On 29 November 2021, the UK Information Commissioner’s Office (ICO) announced its intention to impose a potential fine of just over £17 million on Clearview AI. Clearview AI Inc is an American facial recognition company claiming to have built “the largest known database of 3+ billion facial images”, and describing itself as the ‘World’s Largest Facial Network’ – the New York Times has the whole story covered. Clearview AI Inc relies on the vast collection of images from publicly available online sources to create datasets for machine learning, which are then sold to private and public actors worldwide to train their facial recognition systems. ICO found this practice incompatible with UK national data protection laws, following the complaints advanced by Privacy International and other civil society organizations.
A similar fate is awaiting the company in the European Union. On similar legal grounds, the French privacy watchdog – the CNIL – recently ordered Clearview AI to immediately cease the collection and use of French residents’ data as well as order its deletion. Clearview AI now has a period of two months to comply with the order; if not sanctions will be levied.
These recent developments outline the sensitive nature of publicly available information in the age of Artificial Intelligence, including situations where images are openly licensed. Open Future is studying this tension as part of AI_Commons – an ongoing research and policy design process launched in collaboration with Exposing.ai by Adam Harvey – which investigates the recent 2019 IBM-Flickr case where permissive Creative Commons licenses allowed the collection of photos of human faces by the surveillance industry worldwide. Users were not aware that their uploaded images were being used for such purposes as they did not consent in the data uploading stages.
The main objective of AI_Commons is to better define how governance of shared resources can balance open sharing with the protection of personal data and privacy. One of these solutions is offered by a design-led perspective.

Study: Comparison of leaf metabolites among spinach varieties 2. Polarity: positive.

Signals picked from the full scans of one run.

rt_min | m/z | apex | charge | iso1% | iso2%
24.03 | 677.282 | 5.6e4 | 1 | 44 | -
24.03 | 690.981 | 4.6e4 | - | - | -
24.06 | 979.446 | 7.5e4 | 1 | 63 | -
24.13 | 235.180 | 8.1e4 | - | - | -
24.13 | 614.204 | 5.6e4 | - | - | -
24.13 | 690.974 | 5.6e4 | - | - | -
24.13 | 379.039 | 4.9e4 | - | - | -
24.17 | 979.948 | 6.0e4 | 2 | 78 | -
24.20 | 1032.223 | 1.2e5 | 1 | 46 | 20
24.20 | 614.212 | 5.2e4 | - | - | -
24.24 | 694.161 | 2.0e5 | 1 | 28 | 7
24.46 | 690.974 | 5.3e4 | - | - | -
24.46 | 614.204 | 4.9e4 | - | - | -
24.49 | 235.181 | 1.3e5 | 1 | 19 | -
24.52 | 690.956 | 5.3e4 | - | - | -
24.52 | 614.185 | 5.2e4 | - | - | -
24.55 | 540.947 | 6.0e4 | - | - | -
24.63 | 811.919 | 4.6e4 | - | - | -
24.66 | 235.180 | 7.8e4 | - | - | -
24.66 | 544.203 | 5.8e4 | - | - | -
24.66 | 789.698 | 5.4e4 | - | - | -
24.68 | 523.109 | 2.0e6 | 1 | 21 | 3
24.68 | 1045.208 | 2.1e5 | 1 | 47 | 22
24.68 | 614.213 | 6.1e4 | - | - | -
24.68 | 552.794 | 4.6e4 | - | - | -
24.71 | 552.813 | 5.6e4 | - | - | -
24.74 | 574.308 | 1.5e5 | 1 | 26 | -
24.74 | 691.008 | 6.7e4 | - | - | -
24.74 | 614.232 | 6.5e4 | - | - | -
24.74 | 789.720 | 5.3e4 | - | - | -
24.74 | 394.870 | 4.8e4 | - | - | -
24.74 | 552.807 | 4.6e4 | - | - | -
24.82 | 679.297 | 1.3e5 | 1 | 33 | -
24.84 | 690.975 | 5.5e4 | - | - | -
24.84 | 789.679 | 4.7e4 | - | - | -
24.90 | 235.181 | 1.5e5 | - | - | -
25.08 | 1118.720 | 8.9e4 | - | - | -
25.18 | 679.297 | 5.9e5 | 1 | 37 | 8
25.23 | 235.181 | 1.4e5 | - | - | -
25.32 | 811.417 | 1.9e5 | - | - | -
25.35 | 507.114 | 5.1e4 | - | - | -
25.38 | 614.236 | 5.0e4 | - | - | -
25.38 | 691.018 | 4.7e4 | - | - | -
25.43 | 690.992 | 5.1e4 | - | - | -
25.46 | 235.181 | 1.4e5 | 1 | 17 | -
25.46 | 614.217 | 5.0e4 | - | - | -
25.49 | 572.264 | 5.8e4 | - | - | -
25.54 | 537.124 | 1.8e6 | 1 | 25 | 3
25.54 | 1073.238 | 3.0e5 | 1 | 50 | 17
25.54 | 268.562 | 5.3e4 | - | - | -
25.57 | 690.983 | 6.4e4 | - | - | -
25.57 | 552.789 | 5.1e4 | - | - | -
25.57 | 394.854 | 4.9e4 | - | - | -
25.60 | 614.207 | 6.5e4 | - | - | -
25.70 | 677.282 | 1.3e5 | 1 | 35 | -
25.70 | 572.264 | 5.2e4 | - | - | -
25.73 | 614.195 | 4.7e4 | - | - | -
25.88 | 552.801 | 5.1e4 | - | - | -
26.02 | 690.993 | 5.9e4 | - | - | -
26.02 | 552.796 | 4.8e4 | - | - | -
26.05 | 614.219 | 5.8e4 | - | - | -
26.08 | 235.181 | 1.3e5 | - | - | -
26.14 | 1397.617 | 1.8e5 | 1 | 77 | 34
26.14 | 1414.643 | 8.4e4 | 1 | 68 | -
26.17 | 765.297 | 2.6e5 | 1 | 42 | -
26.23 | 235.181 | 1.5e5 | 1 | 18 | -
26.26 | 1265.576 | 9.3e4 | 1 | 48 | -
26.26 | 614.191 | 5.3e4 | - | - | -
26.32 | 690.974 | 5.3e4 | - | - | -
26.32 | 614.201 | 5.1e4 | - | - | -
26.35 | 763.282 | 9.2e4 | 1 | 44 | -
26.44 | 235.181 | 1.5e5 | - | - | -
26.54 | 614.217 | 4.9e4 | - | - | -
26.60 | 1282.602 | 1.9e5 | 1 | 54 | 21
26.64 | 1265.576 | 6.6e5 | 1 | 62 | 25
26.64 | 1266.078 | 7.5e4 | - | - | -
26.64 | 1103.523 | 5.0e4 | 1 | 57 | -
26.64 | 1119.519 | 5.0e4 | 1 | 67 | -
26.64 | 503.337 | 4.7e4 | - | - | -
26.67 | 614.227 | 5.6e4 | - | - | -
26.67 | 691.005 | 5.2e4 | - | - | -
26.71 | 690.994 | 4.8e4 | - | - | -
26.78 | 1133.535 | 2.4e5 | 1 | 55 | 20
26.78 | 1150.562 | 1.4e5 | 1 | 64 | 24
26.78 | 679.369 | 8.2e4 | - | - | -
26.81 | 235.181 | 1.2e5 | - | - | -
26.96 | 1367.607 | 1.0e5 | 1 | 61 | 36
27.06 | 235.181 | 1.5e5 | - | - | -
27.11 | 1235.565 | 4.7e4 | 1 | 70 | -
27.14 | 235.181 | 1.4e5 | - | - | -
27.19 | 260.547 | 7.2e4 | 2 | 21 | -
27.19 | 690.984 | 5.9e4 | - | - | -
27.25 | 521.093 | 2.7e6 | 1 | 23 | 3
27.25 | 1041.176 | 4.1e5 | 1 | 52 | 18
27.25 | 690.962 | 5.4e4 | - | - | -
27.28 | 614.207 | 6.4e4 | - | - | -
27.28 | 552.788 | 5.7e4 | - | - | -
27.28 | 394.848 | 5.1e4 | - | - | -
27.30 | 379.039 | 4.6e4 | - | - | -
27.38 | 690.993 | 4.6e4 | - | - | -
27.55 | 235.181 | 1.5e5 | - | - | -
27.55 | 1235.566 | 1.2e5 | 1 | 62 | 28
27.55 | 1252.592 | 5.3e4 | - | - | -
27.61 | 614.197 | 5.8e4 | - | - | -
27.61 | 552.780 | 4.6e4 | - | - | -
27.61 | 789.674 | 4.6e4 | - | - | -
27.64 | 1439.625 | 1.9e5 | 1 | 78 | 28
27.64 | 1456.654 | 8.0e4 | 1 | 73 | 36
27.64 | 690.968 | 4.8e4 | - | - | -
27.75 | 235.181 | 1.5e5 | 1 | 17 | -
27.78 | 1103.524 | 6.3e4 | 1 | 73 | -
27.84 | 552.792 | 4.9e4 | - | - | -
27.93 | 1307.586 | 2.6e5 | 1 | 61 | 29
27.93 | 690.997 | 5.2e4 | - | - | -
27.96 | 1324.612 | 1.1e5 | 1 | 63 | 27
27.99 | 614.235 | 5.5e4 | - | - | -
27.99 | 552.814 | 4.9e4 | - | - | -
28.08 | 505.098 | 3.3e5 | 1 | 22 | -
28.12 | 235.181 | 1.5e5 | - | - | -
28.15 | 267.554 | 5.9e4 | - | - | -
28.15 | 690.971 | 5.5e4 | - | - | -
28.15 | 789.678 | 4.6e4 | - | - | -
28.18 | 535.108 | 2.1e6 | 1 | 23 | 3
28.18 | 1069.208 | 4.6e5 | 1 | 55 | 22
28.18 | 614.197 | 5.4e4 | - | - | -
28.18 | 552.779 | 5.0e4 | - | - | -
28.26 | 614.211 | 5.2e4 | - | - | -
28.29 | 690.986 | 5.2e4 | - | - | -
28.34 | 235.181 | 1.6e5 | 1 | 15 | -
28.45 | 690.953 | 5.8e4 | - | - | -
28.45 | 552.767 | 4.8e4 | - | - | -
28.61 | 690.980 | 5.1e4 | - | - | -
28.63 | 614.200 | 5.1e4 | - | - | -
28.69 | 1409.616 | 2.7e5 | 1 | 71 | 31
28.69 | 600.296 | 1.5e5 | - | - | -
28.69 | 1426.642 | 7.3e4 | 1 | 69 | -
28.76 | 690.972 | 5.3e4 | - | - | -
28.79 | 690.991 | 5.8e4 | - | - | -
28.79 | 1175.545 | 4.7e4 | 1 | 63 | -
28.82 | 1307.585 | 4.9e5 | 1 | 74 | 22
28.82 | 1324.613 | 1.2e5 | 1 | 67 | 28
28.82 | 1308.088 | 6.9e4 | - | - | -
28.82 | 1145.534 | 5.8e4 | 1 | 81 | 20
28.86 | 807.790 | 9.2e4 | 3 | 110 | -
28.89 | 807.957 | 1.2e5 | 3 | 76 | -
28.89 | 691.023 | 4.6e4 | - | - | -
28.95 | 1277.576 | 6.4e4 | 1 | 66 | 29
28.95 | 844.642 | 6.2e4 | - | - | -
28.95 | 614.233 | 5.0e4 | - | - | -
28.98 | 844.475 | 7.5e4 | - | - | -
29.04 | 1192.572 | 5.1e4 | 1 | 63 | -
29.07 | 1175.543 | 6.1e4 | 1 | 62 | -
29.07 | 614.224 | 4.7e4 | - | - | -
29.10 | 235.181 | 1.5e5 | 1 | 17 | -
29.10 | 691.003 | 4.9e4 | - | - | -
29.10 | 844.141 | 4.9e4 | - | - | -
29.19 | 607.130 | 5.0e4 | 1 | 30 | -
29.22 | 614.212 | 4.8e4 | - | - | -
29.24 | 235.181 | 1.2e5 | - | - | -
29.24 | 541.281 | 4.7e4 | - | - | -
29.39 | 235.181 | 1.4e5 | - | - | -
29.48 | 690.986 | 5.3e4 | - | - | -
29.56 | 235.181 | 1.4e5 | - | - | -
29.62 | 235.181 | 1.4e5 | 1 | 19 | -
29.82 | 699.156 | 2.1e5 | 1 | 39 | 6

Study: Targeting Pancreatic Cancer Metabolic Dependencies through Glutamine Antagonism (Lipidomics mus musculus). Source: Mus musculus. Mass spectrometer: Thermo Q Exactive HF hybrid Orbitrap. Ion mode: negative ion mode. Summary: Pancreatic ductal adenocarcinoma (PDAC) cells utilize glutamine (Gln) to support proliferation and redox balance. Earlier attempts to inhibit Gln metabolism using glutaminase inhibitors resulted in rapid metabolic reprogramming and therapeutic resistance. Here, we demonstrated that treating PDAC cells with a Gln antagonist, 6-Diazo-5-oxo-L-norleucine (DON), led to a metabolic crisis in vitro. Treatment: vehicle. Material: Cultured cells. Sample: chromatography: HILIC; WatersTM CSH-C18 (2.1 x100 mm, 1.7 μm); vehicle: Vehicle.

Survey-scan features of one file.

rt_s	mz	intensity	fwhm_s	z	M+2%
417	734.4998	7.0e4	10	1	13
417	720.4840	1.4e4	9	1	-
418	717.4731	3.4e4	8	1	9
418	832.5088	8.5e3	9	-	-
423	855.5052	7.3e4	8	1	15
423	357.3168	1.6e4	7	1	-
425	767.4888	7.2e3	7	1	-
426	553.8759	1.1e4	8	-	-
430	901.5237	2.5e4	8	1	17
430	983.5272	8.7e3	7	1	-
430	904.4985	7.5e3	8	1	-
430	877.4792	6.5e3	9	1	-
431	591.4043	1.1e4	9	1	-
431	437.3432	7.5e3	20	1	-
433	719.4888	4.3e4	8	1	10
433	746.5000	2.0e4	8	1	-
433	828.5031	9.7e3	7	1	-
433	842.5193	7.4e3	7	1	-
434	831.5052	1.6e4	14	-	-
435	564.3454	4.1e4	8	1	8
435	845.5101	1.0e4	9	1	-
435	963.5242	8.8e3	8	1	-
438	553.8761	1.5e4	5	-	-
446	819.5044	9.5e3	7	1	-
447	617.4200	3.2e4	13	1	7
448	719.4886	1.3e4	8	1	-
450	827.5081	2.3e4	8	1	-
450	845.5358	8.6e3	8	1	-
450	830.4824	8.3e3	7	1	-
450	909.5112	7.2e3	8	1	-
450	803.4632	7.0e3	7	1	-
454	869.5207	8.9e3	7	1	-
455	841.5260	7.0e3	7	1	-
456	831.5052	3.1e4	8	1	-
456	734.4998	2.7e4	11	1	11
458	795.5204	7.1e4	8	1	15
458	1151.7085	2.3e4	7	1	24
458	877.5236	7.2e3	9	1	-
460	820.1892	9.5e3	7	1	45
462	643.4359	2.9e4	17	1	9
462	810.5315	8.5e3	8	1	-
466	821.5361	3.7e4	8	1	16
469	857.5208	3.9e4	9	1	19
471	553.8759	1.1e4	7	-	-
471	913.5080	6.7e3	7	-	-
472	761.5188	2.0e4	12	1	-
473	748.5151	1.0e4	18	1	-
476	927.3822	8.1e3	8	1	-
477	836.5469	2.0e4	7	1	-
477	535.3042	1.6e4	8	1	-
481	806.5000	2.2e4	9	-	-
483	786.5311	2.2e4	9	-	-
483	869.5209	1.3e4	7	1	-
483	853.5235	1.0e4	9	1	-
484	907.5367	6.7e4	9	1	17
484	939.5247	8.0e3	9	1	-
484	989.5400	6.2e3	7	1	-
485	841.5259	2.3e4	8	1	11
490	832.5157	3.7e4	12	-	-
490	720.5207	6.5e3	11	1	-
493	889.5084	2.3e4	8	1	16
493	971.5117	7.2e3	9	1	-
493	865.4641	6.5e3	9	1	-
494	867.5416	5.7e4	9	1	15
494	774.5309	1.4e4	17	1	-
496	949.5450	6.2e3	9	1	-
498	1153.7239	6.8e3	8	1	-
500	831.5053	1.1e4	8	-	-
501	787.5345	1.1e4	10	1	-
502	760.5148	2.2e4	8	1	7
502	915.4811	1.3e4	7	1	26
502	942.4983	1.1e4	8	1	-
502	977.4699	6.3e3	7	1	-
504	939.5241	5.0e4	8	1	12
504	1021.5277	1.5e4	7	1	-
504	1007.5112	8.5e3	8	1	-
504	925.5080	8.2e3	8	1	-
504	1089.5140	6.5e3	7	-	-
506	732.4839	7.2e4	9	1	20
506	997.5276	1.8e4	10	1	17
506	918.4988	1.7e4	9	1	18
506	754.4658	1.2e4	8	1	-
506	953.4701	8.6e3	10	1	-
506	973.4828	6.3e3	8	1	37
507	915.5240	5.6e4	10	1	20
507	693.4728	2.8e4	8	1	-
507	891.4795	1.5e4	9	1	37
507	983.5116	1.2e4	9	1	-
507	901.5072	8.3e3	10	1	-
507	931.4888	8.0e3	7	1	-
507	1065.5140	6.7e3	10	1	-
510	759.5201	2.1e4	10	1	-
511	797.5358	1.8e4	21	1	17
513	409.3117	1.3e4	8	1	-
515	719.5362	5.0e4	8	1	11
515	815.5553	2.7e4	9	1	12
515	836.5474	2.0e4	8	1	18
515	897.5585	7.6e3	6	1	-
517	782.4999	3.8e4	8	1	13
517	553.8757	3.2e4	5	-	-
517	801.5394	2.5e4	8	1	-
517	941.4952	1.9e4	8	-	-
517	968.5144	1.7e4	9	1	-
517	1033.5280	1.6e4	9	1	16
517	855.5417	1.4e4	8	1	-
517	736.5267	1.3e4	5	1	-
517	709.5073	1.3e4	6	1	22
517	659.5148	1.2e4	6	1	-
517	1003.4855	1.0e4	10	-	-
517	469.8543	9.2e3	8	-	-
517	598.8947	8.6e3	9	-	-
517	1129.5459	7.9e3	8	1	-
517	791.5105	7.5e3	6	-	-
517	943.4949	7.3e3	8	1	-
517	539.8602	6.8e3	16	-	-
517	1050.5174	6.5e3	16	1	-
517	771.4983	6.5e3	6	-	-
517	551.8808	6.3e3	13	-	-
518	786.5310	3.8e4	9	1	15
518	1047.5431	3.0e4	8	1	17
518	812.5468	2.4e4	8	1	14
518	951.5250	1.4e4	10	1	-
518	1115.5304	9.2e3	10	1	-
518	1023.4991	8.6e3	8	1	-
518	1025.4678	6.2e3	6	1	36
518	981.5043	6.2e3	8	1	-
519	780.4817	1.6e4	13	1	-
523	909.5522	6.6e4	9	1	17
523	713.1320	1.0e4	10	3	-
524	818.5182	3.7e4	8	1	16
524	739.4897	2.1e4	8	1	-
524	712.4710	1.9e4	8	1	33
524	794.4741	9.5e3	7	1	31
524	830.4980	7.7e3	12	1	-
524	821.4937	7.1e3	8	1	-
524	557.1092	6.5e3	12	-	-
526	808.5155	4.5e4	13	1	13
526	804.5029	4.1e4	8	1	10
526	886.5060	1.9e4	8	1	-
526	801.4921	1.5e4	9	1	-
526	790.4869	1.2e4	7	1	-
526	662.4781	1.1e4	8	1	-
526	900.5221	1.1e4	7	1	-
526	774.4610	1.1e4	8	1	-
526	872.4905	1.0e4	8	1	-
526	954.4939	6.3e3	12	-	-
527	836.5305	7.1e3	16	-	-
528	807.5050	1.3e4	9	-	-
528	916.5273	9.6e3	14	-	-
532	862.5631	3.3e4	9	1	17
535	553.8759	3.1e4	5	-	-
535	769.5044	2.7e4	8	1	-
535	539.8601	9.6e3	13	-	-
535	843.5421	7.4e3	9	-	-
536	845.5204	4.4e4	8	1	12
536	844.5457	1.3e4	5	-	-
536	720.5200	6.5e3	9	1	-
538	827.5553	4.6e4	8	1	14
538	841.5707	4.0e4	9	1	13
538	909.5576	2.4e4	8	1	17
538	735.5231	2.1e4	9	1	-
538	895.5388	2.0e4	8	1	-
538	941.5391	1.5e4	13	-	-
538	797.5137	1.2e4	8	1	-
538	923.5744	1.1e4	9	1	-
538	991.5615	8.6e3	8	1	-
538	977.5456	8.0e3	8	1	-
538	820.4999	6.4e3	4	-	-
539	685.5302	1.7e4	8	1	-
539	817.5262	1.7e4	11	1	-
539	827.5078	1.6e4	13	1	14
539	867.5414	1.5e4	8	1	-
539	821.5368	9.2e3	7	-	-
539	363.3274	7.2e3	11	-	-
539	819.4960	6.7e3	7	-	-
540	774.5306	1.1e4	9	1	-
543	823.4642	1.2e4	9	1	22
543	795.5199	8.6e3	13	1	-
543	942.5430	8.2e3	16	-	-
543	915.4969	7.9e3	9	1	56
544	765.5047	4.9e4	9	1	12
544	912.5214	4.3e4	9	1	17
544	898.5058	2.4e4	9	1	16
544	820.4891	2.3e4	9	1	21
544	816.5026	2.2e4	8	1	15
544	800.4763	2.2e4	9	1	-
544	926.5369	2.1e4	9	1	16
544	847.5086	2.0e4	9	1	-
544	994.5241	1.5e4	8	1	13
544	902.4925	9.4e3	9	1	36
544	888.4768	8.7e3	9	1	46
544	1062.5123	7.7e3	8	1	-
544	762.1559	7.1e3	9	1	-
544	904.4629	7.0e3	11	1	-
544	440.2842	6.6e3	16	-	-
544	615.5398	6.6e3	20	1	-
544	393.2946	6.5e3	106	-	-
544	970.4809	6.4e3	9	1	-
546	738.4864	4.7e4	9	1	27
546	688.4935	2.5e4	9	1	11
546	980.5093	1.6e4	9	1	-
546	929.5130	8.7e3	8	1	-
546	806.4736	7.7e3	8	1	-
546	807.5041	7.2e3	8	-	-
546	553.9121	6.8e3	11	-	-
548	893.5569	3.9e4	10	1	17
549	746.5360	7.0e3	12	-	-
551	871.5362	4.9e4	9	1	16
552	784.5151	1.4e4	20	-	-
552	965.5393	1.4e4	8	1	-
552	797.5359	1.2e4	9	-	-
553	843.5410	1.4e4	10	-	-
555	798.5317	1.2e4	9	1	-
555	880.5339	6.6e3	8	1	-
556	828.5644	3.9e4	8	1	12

Aniek Kempeneers – a recent double MSc Graduate from Delft University of Technology – has been contributing to AI_Commons in the past months. As part of her graduation project under DCODE, Aniek investigated how design concepts for consent practices can provide an added layer of protection for users’ privacy in the online sphere. A dedicated AI_Commons session was hosted At MozFest 2022 to look at the scalability of design-led solutions to similar use cases.
Aniek’s thesis investigated how consent practices and disclosure interactions can be redesigned to build future data practices and digital platform relations, which both digital platform organizations and end-users desire. Experts’ and end-users’ future visions on digital platform relations, data practices, consent practices, and disclosure interactions were examined and compared to identify commonalities (i.e., value similarities). Such commonalities could provide a foundation for exploring solutions as well as identifying fundamental tensions (i.e. value tensions) that need to be resolved to create the conditions in which new practices can be effective and meaningful.
The thesis proposed and demonstrated that consent practices and disclosure interactions in the context of digital platforms can successfully be redesigned by leveraging the set of identified value similarities and resolving the set of identified value tensions (Figure 1).
By employing a variety of design methods and tools, a total of 21 design directions – including 88 different ideas – were created. The directions can be categorized and mapped along a timeline. The key takeaway is that consent can be viewed as a process, and therefore embodies a temporal element. With the design directions, you can intervene throughout the entire consent process, as well as before, during and after the disclosure interaction (Figure 2).
A selection of these directions and ideas encompass proposed potential solutions to the 2019 IBM-Flickr case.
The conclusion of the thesis is that consent practices should be conceptualized as a process and not as a single moment in time within the context of digital platforms (i.e. the way it is approached currently). This strongly differs from current policies that create the conditions for quick and easy single-moment interactions, such as for the AI_Commons case, but not only that.
On 7 March 2022 , more design-led concepts involving consent practices and disclosure interactions in the context of digital platforms were presented. By taking the AI_Commons case as a starting point, the scalability of “consent as a process” – instead of “consent as a single moment” – were assessed to similar use cases involving the relations with both digital platform organizations and end-users. This provided more clarity on the extent to which design-led perspectives can help in addressing policy gaps around privacy and open licensing in the digital age, such as for the AI_Commons.
The recording of the session is available here.